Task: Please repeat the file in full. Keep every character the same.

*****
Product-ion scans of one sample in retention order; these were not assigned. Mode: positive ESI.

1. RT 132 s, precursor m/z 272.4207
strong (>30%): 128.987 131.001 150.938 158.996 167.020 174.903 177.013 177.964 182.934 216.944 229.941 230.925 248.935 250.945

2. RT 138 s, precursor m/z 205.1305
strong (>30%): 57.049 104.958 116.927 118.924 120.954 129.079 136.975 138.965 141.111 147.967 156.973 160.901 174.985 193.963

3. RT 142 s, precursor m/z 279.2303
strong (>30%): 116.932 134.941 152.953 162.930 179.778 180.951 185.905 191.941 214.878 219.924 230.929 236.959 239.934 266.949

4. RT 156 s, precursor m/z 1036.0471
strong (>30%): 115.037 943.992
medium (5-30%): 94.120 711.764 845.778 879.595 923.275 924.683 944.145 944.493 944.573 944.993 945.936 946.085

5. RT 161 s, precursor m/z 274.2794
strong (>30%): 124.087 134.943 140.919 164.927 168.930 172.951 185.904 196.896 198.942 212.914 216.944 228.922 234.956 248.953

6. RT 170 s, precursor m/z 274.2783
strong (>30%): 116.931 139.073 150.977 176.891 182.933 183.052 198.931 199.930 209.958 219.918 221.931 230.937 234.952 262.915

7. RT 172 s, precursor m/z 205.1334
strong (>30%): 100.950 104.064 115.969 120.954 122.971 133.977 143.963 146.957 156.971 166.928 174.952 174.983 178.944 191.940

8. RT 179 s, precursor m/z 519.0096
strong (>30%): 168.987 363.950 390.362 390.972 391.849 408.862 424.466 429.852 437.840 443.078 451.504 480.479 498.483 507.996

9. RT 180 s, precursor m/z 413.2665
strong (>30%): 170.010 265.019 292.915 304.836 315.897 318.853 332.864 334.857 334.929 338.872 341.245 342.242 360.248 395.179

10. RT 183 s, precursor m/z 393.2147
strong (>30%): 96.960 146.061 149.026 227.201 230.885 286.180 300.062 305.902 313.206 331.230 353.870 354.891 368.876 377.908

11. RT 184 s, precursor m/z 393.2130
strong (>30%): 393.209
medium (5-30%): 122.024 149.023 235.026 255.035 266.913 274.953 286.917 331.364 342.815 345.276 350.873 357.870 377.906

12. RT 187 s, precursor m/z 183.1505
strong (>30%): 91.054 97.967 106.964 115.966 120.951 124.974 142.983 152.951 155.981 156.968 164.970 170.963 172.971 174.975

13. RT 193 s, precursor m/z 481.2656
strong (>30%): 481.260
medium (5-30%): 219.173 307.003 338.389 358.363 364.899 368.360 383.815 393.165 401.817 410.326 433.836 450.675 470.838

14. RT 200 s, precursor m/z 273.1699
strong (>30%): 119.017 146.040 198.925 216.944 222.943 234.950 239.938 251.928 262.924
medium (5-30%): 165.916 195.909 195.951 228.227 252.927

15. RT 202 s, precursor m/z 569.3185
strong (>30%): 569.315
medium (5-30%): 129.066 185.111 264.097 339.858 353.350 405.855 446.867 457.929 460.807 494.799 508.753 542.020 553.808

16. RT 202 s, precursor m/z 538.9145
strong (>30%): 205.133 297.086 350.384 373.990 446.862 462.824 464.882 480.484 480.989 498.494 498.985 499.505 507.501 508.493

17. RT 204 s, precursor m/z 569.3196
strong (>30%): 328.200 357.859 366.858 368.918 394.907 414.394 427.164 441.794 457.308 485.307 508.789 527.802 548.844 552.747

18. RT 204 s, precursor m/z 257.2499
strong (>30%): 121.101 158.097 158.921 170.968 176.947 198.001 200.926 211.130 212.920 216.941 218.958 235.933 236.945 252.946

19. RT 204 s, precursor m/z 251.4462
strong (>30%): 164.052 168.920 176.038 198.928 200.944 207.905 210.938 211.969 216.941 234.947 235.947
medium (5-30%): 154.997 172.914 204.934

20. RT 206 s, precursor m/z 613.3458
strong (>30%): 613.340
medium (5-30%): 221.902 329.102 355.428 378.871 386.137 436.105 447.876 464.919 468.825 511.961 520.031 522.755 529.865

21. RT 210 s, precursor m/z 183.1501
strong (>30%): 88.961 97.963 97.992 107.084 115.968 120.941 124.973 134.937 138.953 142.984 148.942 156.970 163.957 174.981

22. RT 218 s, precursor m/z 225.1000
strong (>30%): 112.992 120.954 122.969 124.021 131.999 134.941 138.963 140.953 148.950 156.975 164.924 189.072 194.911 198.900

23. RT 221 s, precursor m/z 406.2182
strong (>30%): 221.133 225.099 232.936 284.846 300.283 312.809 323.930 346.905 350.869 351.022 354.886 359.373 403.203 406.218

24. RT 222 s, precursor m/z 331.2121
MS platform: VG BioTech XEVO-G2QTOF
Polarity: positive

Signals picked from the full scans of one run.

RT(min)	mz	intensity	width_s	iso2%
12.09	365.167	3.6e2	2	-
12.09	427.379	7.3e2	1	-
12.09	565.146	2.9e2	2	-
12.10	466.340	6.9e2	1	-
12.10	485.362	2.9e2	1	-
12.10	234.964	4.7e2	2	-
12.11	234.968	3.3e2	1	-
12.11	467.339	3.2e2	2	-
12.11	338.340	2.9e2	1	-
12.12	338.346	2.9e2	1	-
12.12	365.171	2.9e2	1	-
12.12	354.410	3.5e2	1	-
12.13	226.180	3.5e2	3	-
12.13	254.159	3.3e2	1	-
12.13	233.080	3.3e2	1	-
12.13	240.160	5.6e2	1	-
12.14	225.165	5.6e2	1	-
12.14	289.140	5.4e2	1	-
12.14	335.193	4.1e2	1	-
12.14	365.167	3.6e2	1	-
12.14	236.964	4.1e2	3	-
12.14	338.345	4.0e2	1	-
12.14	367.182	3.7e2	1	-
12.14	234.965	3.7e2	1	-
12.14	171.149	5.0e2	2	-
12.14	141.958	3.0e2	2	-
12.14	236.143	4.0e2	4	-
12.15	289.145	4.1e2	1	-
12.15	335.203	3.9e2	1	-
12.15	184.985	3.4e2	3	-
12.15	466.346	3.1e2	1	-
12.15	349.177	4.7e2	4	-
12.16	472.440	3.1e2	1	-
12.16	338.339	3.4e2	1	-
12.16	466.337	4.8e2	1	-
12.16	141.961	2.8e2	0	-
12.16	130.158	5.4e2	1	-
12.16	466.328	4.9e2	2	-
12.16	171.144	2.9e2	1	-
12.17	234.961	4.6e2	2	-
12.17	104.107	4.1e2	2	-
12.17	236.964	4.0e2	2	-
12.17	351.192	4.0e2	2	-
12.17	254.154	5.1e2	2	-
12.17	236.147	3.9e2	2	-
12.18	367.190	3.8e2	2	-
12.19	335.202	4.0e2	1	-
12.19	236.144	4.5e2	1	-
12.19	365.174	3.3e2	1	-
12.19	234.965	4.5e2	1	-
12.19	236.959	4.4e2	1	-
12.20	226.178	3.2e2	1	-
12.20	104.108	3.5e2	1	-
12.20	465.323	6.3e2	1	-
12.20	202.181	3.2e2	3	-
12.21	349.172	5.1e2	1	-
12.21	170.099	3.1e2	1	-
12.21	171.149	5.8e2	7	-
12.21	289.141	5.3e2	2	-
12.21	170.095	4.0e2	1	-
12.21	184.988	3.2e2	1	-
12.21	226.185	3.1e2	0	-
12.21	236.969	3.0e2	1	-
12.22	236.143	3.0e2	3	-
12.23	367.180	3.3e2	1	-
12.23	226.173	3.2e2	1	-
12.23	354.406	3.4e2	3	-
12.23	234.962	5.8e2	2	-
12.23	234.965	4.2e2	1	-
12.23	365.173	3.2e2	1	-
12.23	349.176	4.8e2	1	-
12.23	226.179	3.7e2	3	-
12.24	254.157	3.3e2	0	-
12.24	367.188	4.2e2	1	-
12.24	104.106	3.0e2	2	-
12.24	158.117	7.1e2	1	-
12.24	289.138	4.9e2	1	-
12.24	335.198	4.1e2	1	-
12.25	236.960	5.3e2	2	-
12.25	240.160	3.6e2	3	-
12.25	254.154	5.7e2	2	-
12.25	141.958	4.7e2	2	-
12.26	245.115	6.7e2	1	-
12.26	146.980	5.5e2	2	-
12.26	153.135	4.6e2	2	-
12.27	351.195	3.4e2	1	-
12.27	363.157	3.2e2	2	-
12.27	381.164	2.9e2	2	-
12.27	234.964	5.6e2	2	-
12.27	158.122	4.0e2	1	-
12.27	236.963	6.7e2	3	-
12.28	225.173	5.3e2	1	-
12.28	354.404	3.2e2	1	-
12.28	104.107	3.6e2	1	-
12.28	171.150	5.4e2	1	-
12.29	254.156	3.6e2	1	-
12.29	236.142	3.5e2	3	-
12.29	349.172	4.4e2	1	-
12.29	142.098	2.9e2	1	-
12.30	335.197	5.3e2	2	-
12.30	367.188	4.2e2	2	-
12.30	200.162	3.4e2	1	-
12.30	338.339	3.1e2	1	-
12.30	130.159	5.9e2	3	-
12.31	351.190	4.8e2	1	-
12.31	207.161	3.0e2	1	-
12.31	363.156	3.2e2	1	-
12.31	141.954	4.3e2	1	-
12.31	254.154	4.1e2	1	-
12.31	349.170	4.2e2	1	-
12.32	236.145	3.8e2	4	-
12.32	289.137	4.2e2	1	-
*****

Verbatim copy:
Product-ion scans of one sample in retention order; these were not assigned. Mode: positive ESI.

1. RT 132 s, precursor m/z 272.4207
strong (>30%): 128.987 131.001 150.938 158.996 167.020 174.903 177.013 177.964 182.934 216.944 229.941 230.925 248.935 250.945

2. RT 138 s, precursor m/z 205.1305
strong (>30%): 57.049 104.958 116.927 118.924 120.954 129.079 136.975 138.965 141.111 147.967 156.973 160.901 174.985 193.963

3. RT 142 s, precursor m/z 279.2303
strong (>30%): 116.932 134.941 152.953 162.930 179.778 180.951 185.905 191.941 214.878 219.924 230.929 236.959 239.934 266.949

4. RT 156 s, precursor m/z 1036.0471
strong (>30%): 115.037 943.992
medium (5-30%): 94.120 711.764 845.778 879.595 923.275 924.683 944.145 944.493 944.573 944.993 945.936 946.085

5. RT 161 s, precursor m/z 274.2794
strong (>30%): 124.087 134.943 140.919 164.927 168.930 172.951 185.904 196.896 198.942 212.914 216.944 228.922 234.956 248.953

6. RT 170 s, precursor m/z 274.2783
strong (>30%): 116.931 139.073 150.977 176.891 182.933 183.052 198.931 199.930 209.958 219.918 221.931 230.937 234.952 262.915

7. RT 172 s, precursor m/z 205.1334
strong (>30%): 100.950 104.064 115.969 120.954 122.971 133.977 143.963 146.957 156.971 166.928 174.952 174.983 178.944 191.940

8. RT 179 s, precursor m/z 519.0096
strong (>30%): 168.987 363.950 390.362 390.972 391.849 408.862 424.466 429.852 437.840 443.078 451.504 480.479 498.483 507.996

9. RT 180 s, precursor m/z 413.2665
strong (>30%): 170.010 265.019 292.915 304.836 315.897 318.853 332.864 334.857 334.929 338.872 341.245 342.242 360.248 395.179

10. RT 183 s, precursor m/z 393.2147
strong (>30%): 96.960 146.061 149.026 227.201 230.885 286.180 300.062 305.902 313.206 331.230 353.870 354.891 368.876 377.908

11. RT 184 s, precursor m/z 393.2130
strong (>30%): 393.209
medium (5-30%): 122.024 149.023 235.026 255.035 266.913 274.953 286.917 331.364 342.815 345.276 350.873 357.870 377.906

12. RT 187 s, precursor m/z 183.1505
strong (>30%): 91.054 97.967 106.964 115.966 120.951 124.974 142.983 152.951 155.981 156.968 164.970 170.963 172.971 174.975

13. RT 193 s, precursor m/z 481.2656
strong (>30%): 481.260
medium (5-30%): 219.173 307.003 338.389 358.363 364.899 368.360 383.815 393.165 401.817 410.326 433.836 450.675 470.838

14. RT 200 s, precursor m/z 273.1699
strong (>30%): 119.017 146.040 198.925 216.944 222.943 234.950 239.938 251.928 262.924
medium (5-30%): 165.916 195.909 195.951 228.227 252.927

15. RT 202 s, precursor m/z 569.3185
strong (>30%): 569.315
medium (5-30%): 129.066 185.111 264.097 339.858 353.350 405.855 446.867 457.929 460.807 494.799 508.753 542.020 553.808

16. RT 202 s, precursor m/z 538.9145
strong (>30%): 205.133 297.086 350.384 373.990 446.862 462.824 464.882 480.484 480.989 498.494 498.985 499.505 507.501 508.493

17. RT 204 s, precursor m/z 569.3196
strong (>30%): 328.200 357.859 366.858 368.918 394.907 414.394 427.164 441.794 457.308 485.307 508.789 527.802 548.844 552.747

18. RT 204 s, precursor m/z 257.2499
strong (>30%): 121.101 158.097 158.921 170.968 176.947 198.001 200.926 211.130 212.920 216.941 218.958 235.933 236.945 252.946

19. RT 204 s, precursor m/z 251.4462
strong (>30%): 164.052 168.920 176.038 198.928 200.944 207.905 210.938 211.969 216.941 234.947 235.947
medium (5-30%): 154.997 172.914 204.934

20. RT 206 s, precursor m/z 613.3458
strong (>30%): 613.340
medium (5-30%): 221.902 329.102 355.428 378.871 386.137 436.105 447.876 464.919 468.825 511.961 520.031 522.755 529.865

21. RT 210 s, precursor m/z 183.1501
strong (>30%): 88.961 97.963 97.992 107.084 115.968 120.941 124.973 134.937 138.953 142.984 148.942 156.970 163.957 174.981

22. RT 218 s, precursor m/z 225.1000
strong (>30%): 112.992 120.954 122.969 124.021 131.999 134.941 138.963 140.953 148.950 156.975 164.924 189.072 194.911 198.900

23. RT 221 s, precursor m/z 406.2182
strong (>30%): 221.133 225.099 232.936 284.846 300.283 312.809 323.930 346.905 350.869 351.022 354.886 359.373 403.203 406.218

24. RT 222 s, precursor m/z 331.2121
MS platform: VG BioTech XEVO-G2QTOF
Polarity: positive

Signals picked from the full scans of one run.

RT(min)	mz	intensity	width_s	iso2%
12.09	365.167	3.6e2	2	-
12.09	427.379	7.3e2	1	-
12.09	565.146	2.9e2	2	-
12.10	466.340	6.9e2	1	-
12.10	485.362	2.9e2	1	-
12.10	234.964	4.7e2	2	-
12.11	234.968	3.3e2	1	-
12.11	467.339	3.2e2	2	-
12.11	338.340	2.9e2	1	-
12.12	338.346	2.9e2	1	-
12.12	365.171	2.9e2	1	-
12.12	354.410	3.5e2	1	-
12.13	226.180	3.5e2	3	-
12.13	254.159	3.3e2	1	-
12.13	233.080	3.3e2	1	-
12.13	240.160	5.6e2	1	-
12.14	225.165	5.6e2	1	-
12.14	289.140	5.4e2	1	-
12.14	335.193	4.1e2	1	-
12.14	365.167	3.6e2	1	-
12.14	236.964	4.1e2	3	-
12.14	338.345	4.0e2	1	-
12.14	367.182	3.7e2	1	-
12.14	234.965	3.7e2	1	-
12.14	171.149	5.0e2	2	-
12.14	141.958	3.0e2	2	-
12.14	236.143	4.0e2	4	-
12.15	289.145	4.1e2	1	-
12.15	335.203	3.9e2	1	-
12.15	184.985	3.4e2	3	-
12.15	466.346	3.1e2	1	-
12.15	349.177	4.7e2	4	-
12.16	472.440	3.1e2	1	-
12.16	338.339	3.4e2	1	-
12.16	466.337	4.8e2	1	-
12.16	141.961	2.8e2	0	-
12.16	130.158	5.4e2	1	-
12.16	466.328	4.9e2	2	-
12.16	171.144	2.9e2	1	-
12.17	234.961	4.6e2	2	-
12.17	104.107	4.1e2	2	-
12.17	236.964	4.0e2	2	-
12.17	351.192	4.0e2	2	-
12.17	254.154	5.1e2	2	-
12.17	236.147	3.9e2	2	-
12.18	367.190	3.8e2	2	-
12.19	335.202	4.0e2	1	-
12.19	236.144	4.5e2	1	-
12.19	365.174	3.3e2	1	-
12.19	234.965	4.5e2	1	-
12.19	236.959	4.4e2	1	-
12.20	226.178	3.2e2	1	-
12.20	104.108	3.5e2	1	-
12.20	465.323	6.3e2	1	-
12.20	202.181	3.2e2	3	-
12.21	349.172	5.1e2	1	-
12.21	170.099	3.1e2	1	-
12.21	171.149	5.8e2	7	-
12.21	289.141	5.3e2	2	-
12.21	170.095	4.0e2	1	-
12.21	184.988	3.2e2	1	-
12.21	226.185	3.1e2	0	-
12.21	236.969	3.0e2	1	-
12.22	236.143	3.0e2	3	-
12.23	367.180	3.3e2	1	-
12.23	226.173	3.2e2	1	-
12.23	354.406	3.4e2	3	-
12.23	234.962	5.8e2	2	-
12.23	234.965	4.2e2	1	-
12.23	365.173	3.2e2	1	-
12.23	349.176	4.8e2	1	-
12.23	226.179	3.7e2	3	-
12.24	254.157	3.3e2	0	-
12.24	367.188	4.2e2	1	-
12.24	104.106	3.0e2	2	-
12.24	158.117	7.1e2	1	-
12.24	289.138	4.9e2	1	-
12.24	335.198	4.1e2	1	-
12.25	236.960	5.3e2	2	-
12.25	240.160	3.6e2	3	-
12.25	254.154	5.7e2	2	-
12.25	141.958	4.7e2	2	-
12.26	245.115	6.7e2	1	-
12.26	146.980	5.5e2	2	-
12.26	153.135	4.6e2	2	-
12.27	351.195	3.4e2	1	-
12.27	363.157	3.2e2	2	-
12.27	381.164	2.9e2	2	-
12.27	234.964	5.6e2	2	-
12.27	158.122	4.0e2	1	-
12.27	236.963	6.7e2	3	-
12.28	225.173	5.3e2	1	-
12.28	354.404	3.2e2	1	-
12.28	104.107	3.6e2	1	-
12.28	171.150	5.4e2	1	-
12.29	254.156	3.6e2	1	-
12.29	236.142	3.5e2	3	-
12.29	349.172	4.4e2	1	-
12.29	142.098	2.9e2	1	-
12.30	335.197	5.3e2	2	-
12.30	367.188	4.2e2	2	-
12.30	200.162	3.4e2	1	-
12.30	338.339	3.1e2	1	-
12.30	130.159	5.9e2	3	-
12.31	351.190	4.8e2	1	-
12.31	207.161	3.0e2	1	-
12.31	363.156	3.2e2	1	-
12.31	141.954	4.3e2	1	-
12.31	254.154	4.1e2	1	-
12.31	349.170	4.2e2	1	-
12.32	236.145	3.8e2	4	-
12.32	289.137	4.2e2	1	-